The Script

This should be pretty easy. All we're going to do is call send_command, just like before. But this time we're not going to hard-code-in what to send beforehand, we're going to use those capture groups!

Our script will look like this:
send_command("tell " + args[1] + " *achaean OOC: " + args[2], true);
Remember that send_command takes two arguments separated by a comma. We always want to use true as the second argument to send_command, that way what we're sending is never going to end up triggering some random alias instead of just sending our text to the game.

Let's break down that first argument: "tell " + args[1] + " *achaean OOC: " + args[2]

We know what "tell " means and what " *achaean OOC: " mean. They're just strings, exactly like we sent last time. (Notice those spaces! They're not mistakes! We don't want to send "tellSarapis*achaean OOC:Hi!").

Now we need to get at that stuff in the capture groups from our regex. We do that using the built-in args array. This is an array that capture groups get saved to. Every trigger and alias has its own separate args array. What is an array? Think of it like a bunch of numbered slots. So args[0] is the first slot - JavaScript always starts counting at 0 (Nexus automatically puts the whole match into args[0], which isn't often very useful, but is occasionally handy). Then args[1] is the second slot in the args array, where whatever matches the first capture group gets saved and args[2] is the third slot where the second capture group gets saved, etc.

(args is an array that Nexus makes and fills for us, but we can actually make our own arrays too and that can be really useful. There's nothing magic about arrays, they're just numbered lists of things. We'll see how to do that some other time.)

Remember that our first capture group was supposed to capture the name of the person we want to send our OOC tell to. So we'll use args[1] for the recipient of our tell.

Our second capture group was supposed to capture the message we actually wanted to send, so we'll use args[2] for the content of the tell we want to send.

The thing our capture groups capture is actual text, which we remember comes in the form of strings.

So if we do "ooc Sarapis hi!", then args[0] is "ooc Sarapis hi!" (the whole match), args[1] is "Sarapis" (the string that matches our first capture group), and args[2] is "hi!" (the string that matches our second capture group).

So now we've got four strings:

"tell "
" *achaean OOC: "

But send_command doesn't take that many arguments, it only takes one string. We need to glue all of these together. We do that in JavaScript with +. So "blah" + "bloob" is the string "blahbloob". We just glue all of our four strings together with + and we've got our one string to pass to send_command.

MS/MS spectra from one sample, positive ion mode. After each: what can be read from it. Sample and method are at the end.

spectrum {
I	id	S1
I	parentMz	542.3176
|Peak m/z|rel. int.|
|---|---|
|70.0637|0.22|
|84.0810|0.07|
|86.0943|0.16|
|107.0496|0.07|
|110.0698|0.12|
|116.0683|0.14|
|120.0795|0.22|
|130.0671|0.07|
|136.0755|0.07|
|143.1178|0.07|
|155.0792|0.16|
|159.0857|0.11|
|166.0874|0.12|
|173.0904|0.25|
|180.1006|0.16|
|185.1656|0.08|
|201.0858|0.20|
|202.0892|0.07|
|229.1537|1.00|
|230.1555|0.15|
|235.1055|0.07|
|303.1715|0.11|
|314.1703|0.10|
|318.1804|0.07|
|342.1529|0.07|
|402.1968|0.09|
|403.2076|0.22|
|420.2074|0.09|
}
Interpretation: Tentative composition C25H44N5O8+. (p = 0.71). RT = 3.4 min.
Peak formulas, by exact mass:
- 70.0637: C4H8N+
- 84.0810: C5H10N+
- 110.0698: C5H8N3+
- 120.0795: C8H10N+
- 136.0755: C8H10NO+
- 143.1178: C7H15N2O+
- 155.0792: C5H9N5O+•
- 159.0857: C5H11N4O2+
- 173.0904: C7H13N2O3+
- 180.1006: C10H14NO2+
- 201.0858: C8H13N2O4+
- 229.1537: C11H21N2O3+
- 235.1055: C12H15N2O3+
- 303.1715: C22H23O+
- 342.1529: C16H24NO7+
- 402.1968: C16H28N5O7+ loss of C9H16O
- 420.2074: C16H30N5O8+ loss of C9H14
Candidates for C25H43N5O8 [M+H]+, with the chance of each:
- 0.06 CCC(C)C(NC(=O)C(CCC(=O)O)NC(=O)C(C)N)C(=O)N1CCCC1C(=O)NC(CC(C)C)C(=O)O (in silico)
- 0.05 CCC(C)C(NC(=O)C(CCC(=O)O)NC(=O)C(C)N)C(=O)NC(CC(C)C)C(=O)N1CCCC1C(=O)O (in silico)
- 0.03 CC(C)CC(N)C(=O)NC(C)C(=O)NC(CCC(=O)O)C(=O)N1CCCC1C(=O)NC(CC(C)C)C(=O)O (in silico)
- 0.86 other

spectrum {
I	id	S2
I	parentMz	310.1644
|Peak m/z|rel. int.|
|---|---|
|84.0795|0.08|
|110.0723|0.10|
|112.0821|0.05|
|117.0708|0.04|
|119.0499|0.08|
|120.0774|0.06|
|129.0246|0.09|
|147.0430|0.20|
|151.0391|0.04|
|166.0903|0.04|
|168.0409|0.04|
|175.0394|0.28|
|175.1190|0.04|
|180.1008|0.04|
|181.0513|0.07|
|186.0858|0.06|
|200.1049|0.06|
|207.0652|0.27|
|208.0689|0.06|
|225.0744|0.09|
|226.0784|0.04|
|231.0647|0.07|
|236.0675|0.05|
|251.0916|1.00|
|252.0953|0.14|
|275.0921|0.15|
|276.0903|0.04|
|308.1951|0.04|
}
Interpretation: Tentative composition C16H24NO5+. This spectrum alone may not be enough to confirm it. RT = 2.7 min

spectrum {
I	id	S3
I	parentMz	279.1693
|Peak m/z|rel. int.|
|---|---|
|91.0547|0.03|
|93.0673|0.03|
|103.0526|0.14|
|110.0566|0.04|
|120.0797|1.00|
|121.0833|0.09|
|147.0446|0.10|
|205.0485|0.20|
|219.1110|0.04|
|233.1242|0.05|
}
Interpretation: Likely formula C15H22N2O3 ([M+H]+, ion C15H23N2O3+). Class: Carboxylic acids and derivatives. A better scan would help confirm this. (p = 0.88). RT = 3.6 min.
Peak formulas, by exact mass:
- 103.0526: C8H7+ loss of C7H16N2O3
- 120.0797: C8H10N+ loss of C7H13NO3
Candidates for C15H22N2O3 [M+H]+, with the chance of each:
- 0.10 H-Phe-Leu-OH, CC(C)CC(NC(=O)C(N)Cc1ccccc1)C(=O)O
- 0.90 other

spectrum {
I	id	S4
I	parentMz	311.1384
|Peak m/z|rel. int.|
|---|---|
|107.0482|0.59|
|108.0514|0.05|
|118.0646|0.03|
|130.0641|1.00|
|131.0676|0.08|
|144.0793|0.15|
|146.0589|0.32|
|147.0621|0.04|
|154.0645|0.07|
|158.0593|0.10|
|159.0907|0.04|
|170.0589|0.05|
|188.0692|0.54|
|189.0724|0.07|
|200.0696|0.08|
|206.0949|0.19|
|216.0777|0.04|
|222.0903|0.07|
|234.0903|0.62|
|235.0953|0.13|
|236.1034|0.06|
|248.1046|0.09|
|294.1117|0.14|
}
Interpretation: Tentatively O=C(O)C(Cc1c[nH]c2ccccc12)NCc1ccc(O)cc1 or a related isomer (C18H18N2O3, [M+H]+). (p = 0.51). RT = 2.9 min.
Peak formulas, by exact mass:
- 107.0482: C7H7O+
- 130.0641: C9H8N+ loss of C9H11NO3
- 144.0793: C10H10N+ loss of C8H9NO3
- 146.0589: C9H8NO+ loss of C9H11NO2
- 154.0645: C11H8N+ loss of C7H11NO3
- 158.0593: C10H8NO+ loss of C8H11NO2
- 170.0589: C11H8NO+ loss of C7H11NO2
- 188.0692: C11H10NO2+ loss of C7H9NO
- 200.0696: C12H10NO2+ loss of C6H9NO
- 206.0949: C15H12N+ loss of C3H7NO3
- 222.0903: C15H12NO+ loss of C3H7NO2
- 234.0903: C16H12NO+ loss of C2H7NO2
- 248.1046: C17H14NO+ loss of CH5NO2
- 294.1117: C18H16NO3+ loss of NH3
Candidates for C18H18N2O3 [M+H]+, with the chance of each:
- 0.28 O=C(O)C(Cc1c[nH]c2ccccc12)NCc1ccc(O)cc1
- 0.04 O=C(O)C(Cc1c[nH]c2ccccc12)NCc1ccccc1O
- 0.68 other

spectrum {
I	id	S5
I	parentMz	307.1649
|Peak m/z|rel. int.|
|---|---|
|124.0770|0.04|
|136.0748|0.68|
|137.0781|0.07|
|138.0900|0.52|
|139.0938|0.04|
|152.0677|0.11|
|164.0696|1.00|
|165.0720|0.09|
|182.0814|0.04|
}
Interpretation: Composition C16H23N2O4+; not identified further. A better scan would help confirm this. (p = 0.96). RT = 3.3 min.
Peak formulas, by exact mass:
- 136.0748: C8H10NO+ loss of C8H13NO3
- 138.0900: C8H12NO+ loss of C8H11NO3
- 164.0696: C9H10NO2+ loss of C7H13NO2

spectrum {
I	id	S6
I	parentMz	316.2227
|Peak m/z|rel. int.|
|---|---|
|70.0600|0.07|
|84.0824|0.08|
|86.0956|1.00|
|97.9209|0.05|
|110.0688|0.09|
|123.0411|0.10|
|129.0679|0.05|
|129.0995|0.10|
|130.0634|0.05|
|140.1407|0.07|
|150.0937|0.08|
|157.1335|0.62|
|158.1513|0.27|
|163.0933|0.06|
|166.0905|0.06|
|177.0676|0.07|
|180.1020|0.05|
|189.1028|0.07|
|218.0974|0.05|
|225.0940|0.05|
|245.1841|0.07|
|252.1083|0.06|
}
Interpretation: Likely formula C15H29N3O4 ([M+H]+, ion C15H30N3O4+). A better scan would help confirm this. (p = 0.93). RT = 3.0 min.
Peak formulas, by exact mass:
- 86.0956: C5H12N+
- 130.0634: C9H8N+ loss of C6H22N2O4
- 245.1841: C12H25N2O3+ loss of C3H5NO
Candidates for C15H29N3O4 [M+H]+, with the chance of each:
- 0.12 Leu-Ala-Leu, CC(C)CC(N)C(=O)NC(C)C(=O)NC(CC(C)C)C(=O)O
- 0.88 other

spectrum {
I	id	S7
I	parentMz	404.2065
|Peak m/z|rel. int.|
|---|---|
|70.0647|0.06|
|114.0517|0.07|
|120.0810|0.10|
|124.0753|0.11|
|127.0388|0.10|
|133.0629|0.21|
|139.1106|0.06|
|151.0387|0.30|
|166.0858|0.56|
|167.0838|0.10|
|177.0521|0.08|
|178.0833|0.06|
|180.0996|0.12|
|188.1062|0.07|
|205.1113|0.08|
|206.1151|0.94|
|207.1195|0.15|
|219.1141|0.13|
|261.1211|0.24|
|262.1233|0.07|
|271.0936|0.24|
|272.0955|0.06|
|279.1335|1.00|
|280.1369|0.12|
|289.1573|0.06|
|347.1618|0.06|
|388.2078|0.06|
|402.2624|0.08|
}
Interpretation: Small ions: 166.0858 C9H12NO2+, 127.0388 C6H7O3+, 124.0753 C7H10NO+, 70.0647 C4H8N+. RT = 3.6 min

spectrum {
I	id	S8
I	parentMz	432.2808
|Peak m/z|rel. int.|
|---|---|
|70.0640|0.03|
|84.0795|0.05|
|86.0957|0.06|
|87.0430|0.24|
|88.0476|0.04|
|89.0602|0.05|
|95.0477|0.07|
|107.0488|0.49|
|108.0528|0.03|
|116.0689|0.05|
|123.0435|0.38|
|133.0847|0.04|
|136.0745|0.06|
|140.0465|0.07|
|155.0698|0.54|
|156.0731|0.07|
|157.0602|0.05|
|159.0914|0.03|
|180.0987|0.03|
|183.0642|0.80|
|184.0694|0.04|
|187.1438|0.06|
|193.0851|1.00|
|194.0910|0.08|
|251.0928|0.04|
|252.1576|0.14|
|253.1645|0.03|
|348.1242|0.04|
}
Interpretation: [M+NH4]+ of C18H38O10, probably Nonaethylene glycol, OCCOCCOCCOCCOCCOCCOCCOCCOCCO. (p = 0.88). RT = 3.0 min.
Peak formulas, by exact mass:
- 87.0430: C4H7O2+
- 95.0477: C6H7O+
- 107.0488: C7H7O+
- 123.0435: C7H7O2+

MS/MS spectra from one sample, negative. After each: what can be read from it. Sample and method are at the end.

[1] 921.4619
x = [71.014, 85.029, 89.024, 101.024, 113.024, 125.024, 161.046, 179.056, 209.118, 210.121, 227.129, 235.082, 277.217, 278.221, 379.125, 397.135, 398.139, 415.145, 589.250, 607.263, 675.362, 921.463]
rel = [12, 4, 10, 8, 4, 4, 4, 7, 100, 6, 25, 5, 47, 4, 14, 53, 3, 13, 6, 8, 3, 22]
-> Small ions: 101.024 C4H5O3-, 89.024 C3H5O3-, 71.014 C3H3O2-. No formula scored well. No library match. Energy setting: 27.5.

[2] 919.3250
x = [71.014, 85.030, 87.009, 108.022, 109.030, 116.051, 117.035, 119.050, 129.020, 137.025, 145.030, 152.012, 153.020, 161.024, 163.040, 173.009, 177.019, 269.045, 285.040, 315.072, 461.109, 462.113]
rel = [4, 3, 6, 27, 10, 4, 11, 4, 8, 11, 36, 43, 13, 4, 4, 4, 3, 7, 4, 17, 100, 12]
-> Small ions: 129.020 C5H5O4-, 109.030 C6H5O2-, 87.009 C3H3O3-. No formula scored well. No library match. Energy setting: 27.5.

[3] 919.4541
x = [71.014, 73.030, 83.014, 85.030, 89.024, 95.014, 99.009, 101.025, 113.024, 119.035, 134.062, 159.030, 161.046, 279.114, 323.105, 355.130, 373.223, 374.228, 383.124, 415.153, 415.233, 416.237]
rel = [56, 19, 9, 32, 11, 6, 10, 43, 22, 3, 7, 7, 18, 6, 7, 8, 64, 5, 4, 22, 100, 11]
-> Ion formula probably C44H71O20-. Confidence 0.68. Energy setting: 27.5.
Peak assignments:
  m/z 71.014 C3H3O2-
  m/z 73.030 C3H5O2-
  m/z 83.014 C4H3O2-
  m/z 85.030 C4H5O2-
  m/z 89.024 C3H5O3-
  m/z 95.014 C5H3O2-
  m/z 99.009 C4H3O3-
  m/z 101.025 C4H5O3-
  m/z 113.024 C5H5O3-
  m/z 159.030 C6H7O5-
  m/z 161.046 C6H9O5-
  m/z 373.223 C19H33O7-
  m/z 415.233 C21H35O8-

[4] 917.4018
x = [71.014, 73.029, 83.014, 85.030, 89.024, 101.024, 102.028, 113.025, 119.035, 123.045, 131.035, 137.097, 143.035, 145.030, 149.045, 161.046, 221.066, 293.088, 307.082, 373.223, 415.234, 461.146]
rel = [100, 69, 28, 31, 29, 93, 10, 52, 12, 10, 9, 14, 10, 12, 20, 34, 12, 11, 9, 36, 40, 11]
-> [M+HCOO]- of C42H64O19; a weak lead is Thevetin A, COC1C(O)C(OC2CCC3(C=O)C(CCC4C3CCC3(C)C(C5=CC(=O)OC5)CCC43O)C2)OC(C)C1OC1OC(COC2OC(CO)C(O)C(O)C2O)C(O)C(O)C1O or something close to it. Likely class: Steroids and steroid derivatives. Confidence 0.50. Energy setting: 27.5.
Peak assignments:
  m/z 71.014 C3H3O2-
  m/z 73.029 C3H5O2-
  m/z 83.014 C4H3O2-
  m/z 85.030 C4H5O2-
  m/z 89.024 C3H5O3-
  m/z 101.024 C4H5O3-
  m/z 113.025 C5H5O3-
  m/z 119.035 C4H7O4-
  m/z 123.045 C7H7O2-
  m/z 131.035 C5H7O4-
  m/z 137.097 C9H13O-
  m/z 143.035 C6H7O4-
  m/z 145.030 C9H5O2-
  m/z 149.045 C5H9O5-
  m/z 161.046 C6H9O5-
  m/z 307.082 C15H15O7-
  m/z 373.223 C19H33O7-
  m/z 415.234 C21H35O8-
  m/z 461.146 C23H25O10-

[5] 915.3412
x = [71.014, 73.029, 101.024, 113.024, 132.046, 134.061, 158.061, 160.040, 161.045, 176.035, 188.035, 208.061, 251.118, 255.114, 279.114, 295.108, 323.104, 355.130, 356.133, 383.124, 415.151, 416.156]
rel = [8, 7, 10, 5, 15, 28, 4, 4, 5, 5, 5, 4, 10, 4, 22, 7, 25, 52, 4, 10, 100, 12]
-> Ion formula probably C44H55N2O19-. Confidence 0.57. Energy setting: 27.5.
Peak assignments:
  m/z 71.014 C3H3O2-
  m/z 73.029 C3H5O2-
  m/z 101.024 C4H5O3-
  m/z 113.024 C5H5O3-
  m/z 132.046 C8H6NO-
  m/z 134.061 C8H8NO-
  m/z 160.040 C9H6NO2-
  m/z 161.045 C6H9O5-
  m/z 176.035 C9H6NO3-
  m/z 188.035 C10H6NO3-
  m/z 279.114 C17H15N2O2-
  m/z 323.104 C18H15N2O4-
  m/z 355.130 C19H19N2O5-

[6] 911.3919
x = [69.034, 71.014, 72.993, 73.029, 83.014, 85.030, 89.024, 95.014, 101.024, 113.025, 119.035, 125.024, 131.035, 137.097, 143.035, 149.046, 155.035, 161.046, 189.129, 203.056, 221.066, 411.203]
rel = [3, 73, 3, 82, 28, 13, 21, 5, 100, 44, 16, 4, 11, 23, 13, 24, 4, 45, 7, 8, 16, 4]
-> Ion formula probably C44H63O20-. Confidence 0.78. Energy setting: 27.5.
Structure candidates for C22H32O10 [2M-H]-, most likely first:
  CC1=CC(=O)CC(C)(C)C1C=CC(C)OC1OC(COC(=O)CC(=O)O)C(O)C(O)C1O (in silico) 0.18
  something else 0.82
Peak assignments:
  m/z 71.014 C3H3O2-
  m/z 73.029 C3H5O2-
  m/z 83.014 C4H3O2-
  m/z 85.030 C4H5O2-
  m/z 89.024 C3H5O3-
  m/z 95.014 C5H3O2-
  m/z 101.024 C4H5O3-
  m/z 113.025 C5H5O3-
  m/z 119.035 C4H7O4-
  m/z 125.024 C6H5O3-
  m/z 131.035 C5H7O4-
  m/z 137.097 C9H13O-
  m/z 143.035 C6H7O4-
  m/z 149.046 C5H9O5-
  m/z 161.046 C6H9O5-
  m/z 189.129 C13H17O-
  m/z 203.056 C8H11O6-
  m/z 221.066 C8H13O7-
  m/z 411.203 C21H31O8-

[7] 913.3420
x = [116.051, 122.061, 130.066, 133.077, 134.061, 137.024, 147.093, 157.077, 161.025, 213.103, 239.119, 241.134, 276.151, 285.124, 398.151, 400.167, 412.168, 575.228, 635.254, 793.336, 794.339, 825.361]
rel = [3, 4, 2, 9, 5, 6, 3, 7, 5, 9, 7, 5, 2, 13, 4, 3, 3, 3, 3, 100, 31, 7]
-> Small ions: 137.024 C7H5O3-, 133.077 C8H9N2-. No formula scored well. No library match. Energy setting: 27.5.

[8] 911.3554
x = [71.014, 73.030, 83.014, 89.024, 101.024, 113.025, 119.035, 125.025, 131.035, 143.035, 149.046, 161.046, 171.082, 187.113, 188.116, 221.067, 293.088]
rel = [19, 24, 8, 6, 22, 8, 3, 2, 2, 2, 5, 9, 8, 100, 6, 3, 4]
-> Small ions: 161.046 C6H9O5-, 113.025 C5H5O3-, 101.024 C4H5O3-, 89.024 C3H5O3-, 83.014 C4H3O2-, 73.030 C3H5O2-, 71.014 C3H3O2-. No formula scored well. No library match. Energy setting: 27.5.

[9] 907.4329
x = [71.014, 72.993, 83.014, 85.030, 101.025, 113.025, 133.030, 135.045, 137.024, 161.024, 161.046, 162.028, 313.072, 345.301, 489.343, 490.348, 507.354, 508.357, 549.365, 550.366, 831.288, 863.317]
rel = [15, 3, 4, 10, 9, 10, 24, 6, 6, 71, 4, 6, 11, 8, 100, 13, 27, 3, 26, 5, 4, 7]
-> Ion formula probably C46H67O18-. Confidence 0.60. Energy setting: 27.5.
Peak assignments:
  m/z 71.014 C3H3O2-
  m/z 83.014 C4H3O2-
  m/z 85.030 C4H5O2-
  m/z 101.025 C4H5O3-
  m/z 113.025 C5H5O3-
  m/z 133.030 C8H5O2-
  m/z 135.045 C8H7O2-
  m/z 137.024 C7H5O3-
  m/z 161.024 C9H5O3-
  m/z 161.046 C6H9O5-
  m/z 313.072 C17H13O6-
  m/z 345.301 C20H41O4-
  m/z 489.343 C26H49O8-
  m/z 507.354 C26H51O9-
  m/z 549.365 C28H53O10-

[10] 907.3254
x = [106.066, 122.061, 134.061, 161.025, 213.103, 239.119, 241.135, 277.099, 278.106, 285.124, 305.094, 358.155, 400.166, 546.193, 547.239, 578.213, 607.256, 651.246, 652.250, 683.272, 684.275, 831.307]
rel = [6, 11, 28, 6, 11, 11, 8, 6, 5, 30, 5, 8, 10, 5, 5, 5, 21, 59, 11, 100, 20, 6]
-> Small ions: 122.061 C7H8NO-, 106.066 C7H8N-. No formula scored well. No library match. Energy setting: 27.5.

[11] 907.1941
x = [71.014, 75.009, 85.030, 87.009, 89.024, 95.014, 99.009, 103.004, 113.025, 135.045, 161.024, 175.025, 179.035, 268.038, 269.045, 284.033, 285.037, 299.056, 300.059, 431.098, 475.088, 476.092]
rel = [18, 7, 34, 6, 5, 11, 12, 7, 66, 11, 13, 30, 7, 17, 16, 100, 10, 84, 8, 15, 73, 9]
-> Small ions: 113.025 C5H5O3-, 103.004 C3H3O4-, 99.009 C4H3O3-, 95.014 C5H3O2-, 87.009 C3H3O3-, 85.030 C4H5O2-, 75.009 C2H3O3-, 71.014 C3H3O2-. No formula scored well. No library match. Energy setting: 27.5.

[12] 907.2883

Gluing strings together like this is called string concatenation. We're concatenating four strings into one string.

You might be starting to get confused about + here and that's a pretty reasonable confusion. + pulls triple-duty for us now. We can use it to add numbers, we can use it to glue strings together, and it means "one or more of the last thing" in regex. You're not crazy, this really is pretty confusing. Other languages use a different symbol for string concatenation (Lua, like in Mudlet, concatenates with ..) to make this less confusing and avoid some potential errors we'll probably have to talk about later. But for now it should be pretty easy: if + is between strings, it's concatenating them, if it's between numbers it's adding them, and if it's in a regex it means "one or more of the last thing".

So now we should be able to understand our script: we're just gluing together some strings and some stuff from our capture groups and sending it.

Did Something Go Wrong?

I haven't set you up for failure like last time, but maybe something isn't working the way you expect it to. First we want to check our regex with a display_notice just like last time. Let's quickly remind ourselves how to do that and have it display our capture groups too. Our script will look like this:
display_notice("Our alias fired!");
display_notice("Capture group 1: " + args[1]);
display_notice("Capture group 2: " + args[2]);
You should be well-equipped to understand how and why this works by now. If you're not sure, now's a good time to review before continuing.

Just like I mentioned in the last tutorial, you're going to want to get used to writing scripts like this - they'll let you see if your regex is working or if it's just some part of the script that isn't working right.

In fact, here's a useful trick. If your script isn't working, do something like this:
//send_command("tell " + args[1] + " *achaean OOC: " + args[2], true);

display_notice("Our alias fired!");
display_notice("Capture group 1: " + args[1]);
display_notice("Capture group 2: " + args[2]);
Remember the // thing? That's a comment, it doesn't get run. What we just did is commonly called commenting out code. This way we can test our alias with display notices, but we don't have to worry about typing in our script again. There's a way to comment out multiple lines at once so you don't have to type // at the beginning of every line in a long block of stuff you want to comment out, but I'l leave it up to you to google JavaScript comments if you want to learn that.


  • Two quick notes: "stard" in But I'm Even Lazier should say "start", and "We only have one capture in our oocr group now" in the last script section should say "We only have one capture group in our oocr pattern now".
  • I'm not sure why, but the way you lay out and present information glues me to my seat until I compulsively finish reading it all. Thanks for the write ups.
  • Come to think of it, if my textbooks would have been this well written, I wouldn't be watching my life slowly swirl down the toilet bowel.
  • SzanthaxSzanthax San Diego
    Agree withs future targossan @Procelean

  • This is really well done once again Tael, thanks!